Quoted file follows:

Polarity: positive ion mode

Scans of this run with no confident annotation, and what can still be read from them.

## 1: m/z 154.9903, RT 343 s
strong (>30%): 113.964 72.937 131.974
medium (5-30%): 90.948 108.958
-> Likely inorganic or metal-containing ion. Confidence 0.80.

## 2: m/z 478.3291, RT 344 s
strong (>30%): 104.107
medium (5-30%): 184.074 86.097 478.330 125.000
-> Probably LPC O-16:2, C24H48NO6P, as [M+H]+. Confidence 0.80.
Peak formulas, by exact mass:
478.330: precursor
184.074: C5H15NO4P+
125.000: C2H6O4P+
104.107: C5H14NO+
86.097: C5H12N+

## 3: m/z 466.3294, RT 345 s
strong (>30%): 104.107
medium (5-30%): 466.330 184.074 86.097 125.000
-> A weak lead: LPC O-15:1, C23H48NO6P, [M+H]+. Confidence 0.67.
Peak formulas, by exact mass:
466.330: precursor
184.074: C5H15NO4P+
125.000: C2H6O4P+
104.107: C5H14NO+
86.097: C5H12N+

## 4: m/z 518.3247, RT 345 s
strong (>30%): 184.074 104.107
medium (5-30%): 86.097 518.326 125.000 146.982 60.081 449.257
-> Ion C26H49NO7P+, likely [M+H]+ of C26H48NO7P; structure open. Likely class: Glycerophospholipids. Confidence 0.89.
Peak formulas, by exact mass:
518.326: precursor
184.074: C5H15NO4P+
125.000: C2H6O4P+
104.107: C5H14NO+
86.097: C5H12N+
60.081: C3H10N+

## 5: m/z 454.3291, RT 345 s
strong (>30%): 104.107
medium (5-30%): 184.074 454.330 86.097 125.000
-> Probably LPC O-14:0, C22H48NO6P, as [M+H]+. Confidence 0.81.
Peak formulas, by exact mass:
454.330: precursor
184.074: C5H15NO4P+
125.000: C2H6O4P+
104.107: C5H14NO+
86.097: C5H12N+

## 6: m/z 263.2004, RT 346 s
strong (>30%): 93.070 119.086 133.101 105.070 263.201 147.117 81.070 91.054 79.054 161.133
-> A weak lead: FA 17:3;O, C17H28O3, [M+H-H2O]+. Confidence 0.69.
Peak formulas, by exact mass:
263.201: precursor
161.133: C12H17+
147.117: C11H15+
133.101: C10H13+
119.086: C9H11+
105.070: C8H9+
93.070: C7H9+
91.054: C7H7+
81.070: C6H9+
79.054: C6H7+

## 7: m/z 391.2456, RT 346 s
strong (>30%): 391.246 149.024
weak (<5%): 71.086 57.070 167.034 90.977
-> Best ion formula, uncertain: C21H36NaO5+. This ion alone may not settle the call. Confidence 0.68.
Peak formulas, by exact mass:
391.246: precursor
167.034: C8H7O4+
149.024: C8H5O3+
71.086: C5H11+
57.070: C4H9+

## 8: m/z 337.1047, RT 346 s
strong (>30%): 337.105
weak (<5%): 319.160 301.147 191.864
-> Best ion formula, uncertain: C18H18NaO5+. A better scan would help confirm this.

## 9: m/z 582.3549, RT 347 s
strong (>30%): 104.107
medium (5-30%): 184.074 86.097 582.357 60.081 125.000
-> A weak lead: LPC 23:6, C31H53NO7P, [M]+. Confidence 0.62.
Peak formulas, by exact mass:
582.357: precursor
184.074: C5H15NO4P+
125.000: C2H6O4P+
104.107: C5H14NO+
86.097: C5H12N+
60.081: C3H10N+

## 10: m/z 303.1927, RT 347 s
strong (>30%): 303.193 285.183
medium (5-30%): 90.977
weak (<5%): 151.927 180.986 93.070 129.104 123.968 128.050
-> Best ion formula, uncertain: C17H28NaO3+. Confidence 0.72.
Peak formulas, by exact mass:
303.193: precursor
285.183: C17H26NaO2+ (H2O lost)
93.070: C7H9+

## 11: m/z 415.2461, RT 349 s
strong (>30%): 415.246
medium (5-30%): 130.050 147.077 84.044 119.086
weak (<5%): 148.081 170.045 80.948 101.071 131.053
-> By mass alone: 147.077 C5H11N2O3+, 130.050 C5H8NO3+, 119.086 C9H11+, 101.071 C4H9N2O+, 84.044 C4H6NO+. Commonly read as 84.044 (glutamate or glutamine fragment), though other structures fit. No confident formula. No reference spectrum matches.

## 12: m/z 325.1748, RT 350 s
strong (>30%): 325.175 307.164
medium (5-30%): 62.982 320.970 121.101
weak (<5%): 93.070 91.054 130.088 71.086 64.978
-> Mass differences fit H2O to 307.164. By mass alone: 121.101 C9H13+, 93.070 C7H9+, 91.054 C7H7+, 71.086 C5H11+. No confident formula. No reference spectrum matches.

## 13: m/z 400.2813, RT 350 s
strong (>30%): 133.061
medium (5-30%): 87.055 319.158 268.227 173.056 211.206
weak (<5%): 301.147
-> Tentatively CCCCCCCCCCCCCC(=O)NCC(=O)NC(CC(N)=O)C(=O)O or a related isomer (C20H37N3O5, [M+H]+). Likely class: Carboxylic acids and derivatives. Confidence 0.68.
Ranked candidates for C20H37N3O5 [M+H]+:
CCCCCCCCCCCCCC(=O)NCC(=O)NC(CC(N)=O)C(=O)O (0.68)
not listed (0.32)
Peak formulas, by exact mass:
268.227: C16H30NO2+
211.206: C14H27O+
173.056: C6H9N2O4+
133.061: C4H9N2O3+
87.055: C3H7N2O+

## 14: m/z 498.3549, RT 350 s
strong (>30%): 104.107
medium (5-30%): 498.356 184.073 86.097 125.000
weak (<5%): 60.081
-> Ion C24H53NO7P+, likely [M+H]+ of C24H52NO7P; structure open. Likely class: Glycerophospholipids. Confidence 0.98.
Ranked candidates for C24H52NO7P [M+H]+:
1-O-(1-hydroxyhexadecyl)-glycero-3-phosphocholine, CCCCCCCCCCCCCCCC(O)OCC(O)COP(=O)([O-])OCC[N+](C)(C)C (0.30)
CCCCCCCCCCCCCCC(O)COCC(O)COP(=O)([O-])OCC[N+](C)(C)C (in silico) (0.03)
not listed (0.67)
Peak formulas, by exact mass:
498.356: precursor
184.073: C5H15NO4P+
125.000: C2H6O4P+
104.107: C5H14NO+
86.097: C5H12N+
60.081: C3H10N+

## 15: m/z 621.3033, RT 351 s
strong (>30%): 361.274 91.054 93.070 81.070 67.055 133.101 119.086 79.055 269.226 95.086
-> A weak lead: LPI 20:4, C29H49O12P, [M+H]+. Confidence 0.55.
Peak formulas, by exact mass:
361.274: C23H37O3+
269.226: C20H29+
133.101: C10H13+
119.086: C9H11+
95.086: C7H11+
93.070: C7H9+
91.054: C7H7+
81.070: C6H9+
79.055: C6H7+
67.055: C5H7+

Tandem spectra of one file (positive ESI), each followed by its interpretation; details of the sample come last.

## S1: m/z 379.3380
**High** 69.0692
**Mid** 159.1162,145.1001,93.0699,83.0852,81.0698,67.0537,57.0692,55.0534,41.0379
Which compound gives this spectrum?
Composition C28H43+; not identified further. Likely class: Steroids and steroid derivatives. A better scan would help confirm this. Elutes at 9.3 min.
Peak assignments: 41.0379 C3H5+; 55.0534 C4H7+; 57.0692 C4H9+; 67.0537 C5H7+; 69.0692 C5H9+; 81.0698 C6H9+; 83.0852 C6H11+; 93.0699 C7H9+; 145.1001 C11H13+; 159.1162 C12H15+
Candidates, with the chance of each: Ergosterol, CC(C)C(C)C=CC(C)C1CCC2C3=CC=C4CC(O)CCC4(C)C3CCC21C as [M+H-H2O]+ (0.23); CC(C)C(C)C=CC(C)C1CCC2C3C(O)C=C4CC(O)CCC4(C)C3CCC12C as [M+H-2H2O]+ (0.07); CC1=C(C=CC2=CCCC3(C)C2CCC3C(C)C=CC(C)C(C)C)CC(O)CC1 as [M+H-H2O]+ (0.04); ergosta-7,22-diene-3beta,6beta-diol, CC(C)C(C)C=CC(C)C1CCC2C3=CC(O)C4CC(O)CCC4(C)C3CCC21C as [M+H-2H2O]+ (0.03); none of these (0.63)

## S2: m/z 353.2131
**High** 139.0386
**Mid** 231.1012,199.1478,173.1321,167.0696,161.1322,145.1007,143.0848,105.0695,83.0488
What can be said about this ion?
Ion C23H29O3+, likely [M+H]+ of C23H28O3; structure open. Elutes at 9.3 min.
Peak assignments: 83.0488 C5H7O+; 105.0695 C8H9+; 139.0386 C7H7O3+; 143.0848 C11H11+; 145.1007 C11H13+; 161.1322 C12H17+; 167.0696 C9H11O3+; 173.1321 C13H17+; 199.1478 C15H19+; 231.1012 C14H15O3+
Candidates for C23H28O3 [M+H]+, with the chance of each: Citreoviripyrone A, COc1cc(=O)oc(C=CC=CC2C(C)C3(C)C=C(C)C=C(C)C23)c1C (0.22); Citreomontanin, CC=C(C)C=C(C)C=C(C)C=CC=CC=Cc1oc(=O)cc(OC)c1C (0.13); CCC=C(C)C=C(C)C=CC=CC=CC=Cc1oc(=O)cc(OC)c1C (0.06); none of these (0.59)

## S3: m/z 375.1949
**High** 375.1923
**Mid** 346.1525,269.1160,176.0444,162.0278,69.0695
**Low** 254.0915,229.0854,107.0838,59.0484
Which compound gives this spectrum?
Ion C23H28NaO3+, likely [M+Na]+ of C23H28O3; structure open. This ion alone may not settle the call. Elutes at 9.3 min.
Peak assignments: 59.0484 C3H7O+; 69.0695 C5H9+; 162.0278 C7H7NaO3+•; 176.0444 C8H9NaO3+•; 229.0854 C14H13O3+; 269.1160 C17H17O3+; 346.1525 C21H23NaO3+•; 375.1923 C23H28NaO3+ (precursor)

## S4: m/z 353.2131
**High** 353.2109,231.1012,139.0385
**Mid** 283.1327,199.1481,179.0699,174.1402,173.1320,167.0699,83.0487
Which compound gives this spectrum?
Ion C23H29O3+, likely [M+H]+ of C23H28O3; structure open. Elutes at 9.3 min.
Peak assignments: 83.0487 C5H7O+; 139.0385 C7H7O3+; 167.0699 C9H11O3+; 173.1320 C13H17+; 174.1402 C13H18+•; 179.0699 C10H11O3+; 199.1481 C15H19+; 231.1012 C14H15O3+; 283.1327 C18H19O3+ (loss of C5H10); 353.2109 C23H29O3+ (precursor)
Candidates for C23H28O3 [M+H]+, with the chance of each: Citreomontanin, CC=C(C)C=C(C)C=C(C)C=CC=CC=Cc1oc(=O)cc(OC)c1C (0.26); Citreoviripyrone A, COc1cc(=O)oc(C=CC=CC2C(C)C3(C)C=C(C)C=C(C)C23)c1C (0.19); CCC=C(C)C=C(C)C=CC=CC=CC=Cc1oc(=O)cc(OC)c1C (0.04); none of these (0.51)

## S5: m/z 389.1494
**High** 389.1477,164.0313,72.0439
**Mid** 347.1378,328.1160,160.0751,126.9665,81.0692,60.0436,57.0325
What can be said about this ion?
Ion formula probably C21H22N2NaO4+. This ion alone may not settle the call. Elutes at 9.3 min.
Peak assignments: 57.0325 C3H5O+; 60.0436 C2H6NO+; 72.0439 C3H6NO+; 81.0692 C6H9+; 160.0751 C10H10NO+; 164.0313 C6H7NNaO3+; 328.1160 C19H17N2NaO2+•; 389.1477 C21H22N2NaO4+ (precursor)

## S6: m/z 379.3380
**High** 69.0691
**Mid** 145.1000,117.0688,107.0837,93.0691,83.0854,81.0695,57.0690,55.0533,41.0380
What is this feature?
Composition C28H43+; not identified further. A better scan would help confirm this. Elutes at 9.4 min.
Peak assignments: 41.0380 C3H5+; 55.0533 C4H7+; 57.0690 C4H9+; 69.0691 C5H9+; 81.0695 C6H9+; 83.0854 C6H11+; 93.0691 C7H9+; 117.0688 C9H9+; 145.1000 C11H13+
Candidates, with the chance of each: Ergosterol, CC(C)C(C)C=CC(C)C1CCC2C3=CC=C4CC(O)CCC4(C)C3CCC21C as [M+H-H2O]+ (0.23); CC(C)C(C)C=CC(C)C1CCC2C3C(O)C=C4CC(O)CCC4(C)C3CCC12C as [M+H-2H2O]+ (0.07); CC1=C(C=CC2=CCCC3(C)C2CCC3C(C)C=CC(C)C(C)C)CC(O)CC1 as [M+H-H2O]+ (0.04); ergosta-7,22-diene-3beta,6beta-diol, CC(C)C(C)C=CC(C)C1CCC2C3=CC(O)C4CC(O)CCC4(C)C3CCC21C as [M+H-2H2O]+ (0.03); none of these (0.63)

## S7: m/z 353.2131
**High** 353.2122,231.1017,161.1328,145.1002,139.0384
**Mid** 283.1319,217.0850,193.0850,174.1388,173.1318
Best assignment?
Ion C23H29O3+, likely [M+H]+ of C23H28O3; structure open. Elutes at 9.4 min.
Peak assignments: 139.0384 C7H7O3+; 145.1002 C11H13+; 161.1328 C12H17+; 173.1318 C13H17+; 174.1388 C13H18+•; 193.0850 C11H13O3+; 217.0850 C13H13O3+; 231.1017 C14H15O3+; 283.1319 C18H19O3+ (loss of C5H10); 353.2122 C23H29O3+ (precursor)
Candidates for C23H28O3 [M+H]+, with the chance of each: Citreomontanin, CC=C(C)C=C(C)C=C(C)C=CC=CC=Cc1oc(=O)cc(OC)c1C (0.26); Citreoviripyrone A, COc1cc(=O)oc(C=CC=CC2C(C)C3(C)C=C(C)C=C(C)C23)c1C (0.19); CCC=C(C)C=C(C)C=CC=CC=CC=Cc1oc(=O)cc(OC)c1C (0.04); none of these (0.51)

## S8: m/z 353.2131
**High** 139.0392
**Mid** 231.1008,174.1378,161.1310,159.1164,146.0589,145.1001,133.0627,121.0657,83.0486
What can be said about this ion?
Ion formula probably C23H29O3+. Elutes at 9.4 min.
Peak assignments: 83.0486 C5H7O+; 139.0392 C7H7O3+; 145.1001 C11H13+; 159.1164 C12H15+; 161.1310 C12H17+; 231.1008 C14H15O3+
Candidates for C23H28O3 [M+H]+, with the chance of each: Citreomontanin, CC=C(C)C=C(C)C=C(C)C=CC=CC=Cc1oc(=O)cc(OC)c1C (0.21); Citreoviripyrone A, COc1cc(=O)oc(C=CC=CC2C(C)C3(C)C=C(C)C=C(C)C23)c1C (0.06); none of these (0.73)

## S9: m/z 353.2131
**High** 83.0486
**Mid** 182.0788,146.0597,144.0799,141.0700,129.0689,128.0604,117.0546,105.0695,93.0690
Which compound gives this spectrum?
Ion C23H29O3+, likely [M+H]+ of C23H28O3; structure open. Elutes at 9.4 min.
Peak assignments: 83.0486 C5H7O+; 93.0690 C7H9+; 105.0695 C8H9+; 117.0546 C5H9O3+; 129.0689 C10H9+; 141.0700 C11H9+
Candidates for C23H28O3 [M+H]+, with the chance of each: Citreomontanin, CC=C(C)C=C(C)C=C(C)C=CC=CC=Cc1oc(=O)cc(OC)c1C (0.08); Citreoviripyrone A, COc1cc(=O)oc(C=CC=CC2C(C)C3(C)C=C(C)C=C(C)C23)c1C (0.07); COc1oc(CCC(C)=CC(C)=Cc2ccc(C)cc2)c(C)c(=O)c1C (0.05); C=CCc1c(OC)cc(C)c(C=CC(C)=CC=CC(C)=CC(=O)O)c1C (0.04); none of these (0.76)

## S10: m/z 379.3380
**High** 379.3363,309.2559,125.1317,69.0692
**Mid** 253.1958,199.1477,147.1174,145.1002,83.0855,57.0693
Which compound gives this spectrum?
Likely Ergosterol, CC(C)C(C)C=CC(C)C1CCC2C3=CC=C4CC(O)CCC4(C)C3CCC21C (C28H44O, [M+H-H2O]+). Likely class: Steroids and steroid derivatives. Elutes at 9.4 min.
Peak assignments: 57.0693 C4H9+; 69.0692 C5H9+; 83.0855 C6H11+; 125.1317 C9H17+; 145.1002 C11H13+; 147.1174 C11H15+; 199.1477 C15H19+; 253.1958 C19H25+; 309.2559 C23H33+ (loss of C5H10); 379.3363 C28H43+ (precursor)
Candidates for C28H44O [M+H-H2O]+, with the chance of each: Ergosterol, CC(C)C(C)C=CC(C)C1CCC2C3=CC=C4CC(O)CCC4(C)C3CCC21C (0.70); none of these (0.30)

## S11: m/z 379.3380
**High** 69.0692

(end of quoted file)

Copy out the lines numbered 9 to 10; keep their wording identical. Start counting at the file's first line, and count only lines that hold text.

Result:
medium (5-30%): 184.074 86.097 478.330 125.000
-> Probably LPC O-16:2, C24H48NO6P, as [M+H]+. Confidence 0.80.